Ah, yes, that sneaky beat four that just doesn’t like to be left out! This is definitely a challenge for youngsters, but it can be done. Rhythm is such a critical component of playing an instrument – arguably even more important than note reading – so it’s something worth working on over and over again until they get it. And the younger the better! Here are a few approaches that I use. Obviously, some students get it quickly with little need for reinforcement, whereas others missed out when the rhythm gene was being distributed, so it takes every approach imaginable (and then some!) before they really start to internalize different pulse patterns. 🙂

  • Instead of you doing the waltzing and counting for them, have them do it with you. I almost always introduce 3/4 time by having the student learn the waltz. We emphasize the big step on beat one and then the two smaller steps following it. Movement is key, because you ultimately want the student to internalize the pulse.
  • Be completely up front with the student if they are playing incorrectly. In my early years of teaching I was so afraid of hurting a student’s feelings that I often glossed over issues like this. I have since learned that the best thing I can do for my students is communicate openly with them and do what it takes to help them become skilled musicians. Acknowledge that this is a challenging time signature  and that most students have a difficult time getting it at first, but if they learn it well now, they’ll have it down for life!
  • Break it down. You want students to be successful every step of the way, so perhaps having them just play the first two measures in perfect rhythm would be a great first step. The penny game is perfect for this approach! Once they play the first two measures correctly a specified number of times in a row, add the third measure and do it again. This should help them grasp the concept of moving seamlessly from one measure to the next.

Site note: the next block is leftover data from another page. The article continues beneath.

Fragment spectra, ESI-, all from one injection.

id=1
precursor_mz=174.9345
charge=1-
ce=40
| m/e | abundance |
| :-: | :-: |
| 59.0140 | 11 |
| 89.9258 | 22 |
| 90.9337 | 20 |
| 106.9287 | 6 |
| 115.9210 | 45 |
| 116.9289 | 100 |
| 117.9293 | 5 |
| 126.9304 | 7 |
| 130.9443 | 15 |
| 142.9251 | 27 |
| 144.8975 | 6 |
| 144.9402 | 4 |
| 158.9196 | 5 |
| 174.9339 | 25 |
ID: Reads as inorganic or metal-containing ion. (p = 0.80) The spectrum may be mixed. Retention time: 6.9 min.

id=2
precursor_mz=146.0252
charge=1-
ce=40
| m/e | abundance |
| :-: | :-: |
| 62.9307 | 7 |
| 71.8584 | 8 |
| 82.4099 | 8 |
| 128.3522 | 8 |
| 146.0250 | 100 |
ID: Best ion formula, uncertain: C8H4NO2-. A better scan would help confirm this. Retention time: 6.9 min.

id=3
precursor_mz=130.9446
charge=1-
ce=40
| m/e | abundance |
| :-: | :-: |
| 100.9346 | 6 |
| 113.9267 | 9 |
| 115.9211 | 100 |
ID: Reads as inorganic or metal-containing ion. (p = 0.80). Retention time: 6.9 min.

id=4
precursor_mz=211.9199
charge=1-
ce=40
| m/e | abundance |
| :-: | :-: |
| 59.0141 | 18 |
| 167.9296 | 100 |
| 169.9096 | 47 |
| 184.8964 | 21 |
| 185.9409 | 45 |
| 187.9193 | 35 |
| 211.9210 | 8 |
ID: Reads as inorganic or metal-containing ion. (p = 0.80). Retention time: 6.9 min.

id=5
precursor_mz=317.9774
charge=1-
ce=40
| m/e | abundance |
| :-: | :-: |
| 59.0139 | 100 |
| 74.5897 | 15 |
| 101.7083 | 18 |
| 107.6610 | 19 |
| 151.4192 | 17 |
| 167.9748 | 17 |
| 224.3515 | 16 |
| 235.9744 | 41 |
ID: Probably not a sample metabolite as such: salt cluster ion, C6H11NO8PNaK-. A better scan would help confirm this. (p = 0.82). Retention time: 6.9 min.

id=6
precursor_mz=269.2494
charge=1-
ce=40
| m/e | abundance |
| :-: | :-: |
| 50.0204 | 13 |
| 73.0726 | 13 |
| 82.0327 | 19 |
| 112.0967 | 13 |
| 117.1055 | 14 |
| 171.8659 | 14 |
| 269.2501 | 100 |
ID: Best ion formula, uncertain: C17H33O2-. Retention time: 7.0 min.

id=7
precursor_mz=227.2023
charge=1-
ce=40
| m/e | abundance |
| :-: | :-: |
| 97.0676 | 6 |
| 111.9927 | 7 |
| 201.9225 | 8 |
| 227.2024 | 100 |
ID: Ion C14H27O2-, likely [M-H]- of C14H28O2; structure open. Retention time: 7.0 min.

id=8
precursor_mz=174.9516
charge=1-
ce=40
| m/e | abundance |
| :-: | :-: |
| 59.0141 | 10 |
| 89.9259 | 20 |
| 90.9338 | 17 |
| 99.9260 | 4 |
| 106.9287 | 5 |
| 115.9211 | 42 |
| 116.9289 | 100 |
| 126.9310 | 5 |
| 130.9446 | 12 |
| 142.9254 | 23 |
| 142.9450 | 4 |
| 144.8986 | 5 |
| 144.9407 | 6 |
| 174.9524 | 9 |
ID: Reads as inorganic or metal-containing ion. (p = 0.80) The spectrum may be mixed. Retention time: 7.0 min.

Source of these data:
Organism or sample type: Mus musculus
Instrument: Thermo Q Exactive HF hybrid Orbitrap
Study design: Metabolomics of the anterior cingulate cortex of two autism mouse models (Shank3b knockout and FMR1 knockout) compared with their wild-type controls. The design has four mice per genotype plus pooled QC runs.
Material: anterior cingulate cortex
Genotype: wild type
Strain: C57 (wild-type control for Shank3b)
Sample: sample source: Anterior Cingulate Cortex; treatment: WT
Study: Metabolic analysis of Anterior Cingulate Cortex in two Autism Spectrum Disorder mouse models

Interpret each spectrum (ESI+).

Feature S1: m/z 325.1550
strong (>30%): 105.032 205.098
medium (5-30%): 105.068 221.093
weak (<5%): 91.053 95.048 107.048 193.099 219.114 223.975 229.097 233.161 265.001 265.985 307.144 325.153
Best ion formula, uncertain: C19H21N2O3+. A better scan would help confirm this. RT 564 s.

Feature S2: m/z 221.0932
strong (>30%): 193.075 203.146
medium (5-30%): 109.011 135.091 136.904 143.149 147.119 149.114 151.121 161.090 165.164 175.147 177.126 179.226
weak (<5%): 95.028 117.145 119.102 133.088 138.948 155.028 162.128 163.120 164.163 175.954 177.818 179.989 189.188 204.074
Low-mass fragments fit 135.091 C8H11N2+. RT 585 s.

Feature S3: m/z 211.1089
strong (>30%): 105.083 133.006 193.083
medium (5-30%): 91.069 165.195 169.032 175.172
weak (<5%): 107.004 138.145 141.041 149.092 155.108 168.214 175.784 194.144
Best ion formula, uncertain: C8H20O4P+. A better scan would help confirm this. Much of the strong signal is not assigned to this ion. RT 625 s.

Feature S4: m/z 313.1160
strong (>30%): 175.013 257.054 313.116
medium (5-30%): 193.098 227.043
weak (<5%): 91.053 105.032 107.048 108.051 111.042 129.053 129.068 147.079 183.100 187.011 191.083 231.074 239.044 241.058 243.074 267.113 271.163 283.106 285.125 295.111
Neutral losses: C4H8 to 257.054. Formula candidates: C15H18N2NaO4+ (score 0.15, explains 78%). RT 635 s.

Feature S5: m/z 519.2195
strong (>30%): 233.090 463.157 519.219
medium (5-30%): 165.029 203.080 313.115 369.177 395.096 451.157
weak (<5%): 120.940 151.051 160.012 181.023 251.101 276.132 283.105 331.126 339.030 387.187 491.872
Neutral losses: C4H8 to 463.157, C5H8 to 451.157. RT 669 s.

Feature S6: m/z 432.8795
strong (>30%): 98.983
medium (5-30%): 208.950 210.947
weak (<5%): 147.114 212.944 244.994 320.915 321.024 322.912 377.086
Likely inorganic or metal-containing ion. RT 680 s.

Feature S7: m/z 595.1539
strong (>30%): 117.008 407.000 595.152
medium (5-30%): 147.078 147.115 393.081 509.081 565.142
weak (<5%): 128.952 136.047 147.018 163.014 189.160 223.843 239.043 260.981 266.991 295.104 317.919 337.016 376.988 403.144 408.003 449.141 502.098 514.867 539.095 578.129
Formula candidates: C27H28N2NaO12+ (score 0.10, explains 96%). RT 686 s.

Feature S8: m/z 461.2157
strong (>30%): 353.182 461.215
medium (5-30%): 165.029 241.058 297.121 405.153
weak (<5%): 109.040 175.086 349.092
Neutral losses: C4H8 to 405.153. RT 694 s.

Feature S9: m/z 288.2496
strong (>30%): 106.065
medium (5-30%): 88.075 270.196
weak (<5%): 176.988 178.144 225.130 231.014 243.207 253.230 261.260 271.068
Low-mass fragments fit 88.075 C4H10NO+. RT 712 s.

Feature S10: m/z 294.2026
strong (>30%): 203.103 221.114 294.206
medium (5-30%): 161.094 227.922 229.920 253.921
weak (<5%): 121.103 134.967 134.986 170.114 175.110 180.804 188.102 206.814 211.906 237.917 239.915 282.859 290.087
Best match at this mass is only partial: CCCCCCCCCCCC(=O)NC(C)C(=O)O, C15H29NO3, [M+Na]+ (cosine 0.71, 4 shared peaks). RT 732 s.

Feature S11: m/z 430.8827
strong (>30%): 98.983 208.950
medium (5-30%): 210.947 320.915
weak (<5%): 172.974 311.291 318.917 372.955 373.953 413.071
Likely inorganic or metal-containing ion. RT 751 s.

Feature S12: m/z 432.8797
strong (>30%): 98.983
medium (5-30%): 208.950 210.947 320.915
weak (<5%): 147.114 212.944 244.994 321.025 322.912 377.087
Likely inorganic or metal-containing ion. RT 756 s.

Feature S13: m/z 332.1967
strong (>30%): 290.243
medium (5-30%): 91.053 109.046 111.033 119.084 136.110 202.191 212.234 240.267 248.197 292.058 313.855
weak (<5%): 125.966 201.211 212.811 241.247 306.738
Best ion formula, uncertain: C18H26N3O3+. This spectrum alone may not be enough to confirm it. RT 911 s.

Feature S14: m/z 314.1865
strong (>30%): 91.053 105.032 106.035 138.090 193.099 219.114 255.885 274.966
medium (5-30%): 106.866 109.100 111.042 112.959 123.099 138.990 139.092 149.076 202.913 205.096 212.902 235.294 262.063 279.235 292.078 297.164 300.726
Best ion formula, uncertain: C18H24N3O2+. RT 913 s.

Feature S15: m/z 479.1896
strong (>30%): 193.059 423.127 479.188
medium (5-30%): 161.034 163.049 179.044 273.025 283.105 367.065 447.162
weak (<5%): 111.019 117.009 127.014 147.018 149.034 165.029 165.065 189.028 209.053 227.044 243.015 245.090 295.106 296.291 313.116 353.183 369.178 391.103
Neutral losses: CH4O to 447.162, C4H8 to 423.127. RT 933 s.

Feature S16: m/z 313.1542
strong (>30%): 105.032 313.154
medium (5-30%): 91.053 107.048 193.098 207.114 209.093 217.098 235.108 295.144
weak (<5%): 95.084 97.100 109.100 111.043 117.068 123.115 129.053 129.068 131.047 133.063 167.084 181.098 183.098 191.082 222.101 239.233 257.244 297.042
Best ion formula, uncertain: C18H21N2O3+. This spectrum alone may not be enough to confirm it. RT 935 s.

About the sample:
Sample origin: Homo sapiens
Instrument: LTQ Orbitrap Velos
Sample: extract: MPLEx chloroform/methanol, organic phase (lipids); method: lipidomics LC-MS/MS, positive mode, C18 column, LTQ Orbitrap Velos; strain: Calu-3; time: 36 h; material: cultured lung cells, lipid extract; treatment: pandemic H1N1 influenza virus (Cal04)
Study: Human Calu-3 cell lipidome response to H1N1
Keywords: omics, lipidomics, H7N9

• Tap and count out loud. This is another approach I used to be hesitant about, but now every one of my students from beginner through advanced knows that if they are not playing the rhythm correctly they are going to have to count out loud. (By the way, if I have a student who protests that he’s already counting in his head, I say, “That’s great! Then it should be a piece of cake for you because now you just have to have your mouth say what your brain is already thinking.”) Again, the goal is accurate rhythm, so if we have to feel slightly ridiculous to reach that goal, so be it. Better to feel slightly ridiculous in the safety of the studio than face the big world outside as an incompetent musician.
  • Use a rhythm instrument. Drums are especially good, and I will often pull out my djembe and have the student beat the pulse while I play and then swap instruments. In order to get the feel of the the 3/4 time, I have them beat the first beat slightly louder than the second and third.
  • Record the student playing the piece. Have them listen to the recording and follow along with the printed music and see if they can identify any places where they pause, play a note too long, cut a note too short, etc. If they can hear the error, that will be a huge first step toward them being able to correct it. It’s surprising how many students don’t hear what they’re doing incorrectly – even by listening to their recording!
  • Be aware of other issues that may be manifested in incorrect rhythm. Typically this case is a rhythm-specific issue, but occasionally a student will be struggling to play on beat because they are unsure about which note to play, or they are using poor fingering, or they are trying to read the words, etc. As a teacher, you have to be careful to identify what the root issue is and then address that, knowing that it will result in the correction of the secondary issues as well.

As always, if anyone has other suggestions on this issue, please feel free to share what works for you and your students!

Remember, if you have a question you’d like to contribute to next week’s Monday Mailbag, leave it in the comments below or send me an e-mail sometime this week with Monday Mailbag in the subject line!

Subscribe to the New Music Matters eNews!

Well, I’ve finally taken the plunge and decided to start a Music Matters eNews. I’ve been thinking about it for quite a while and when I decided to switch my Sibro Publishing newsletter over to Constant Contact last month, I thought it was time to move forward with this newsletter as well!

I’m planning to include quick links to resources, special deals and promotions on various materials, plus lots of other exciting tidbits!  Just sign up using the form at the top of the right side bar to get in on the inaugural issue. 🙂

Quick Note: If you’ve ordered materials from me or corresponded with me before, there is a possibility that your e-mail address was already imported into the mailing program. If you enter it in the sign-up form, you’ll be given the option to update your profile.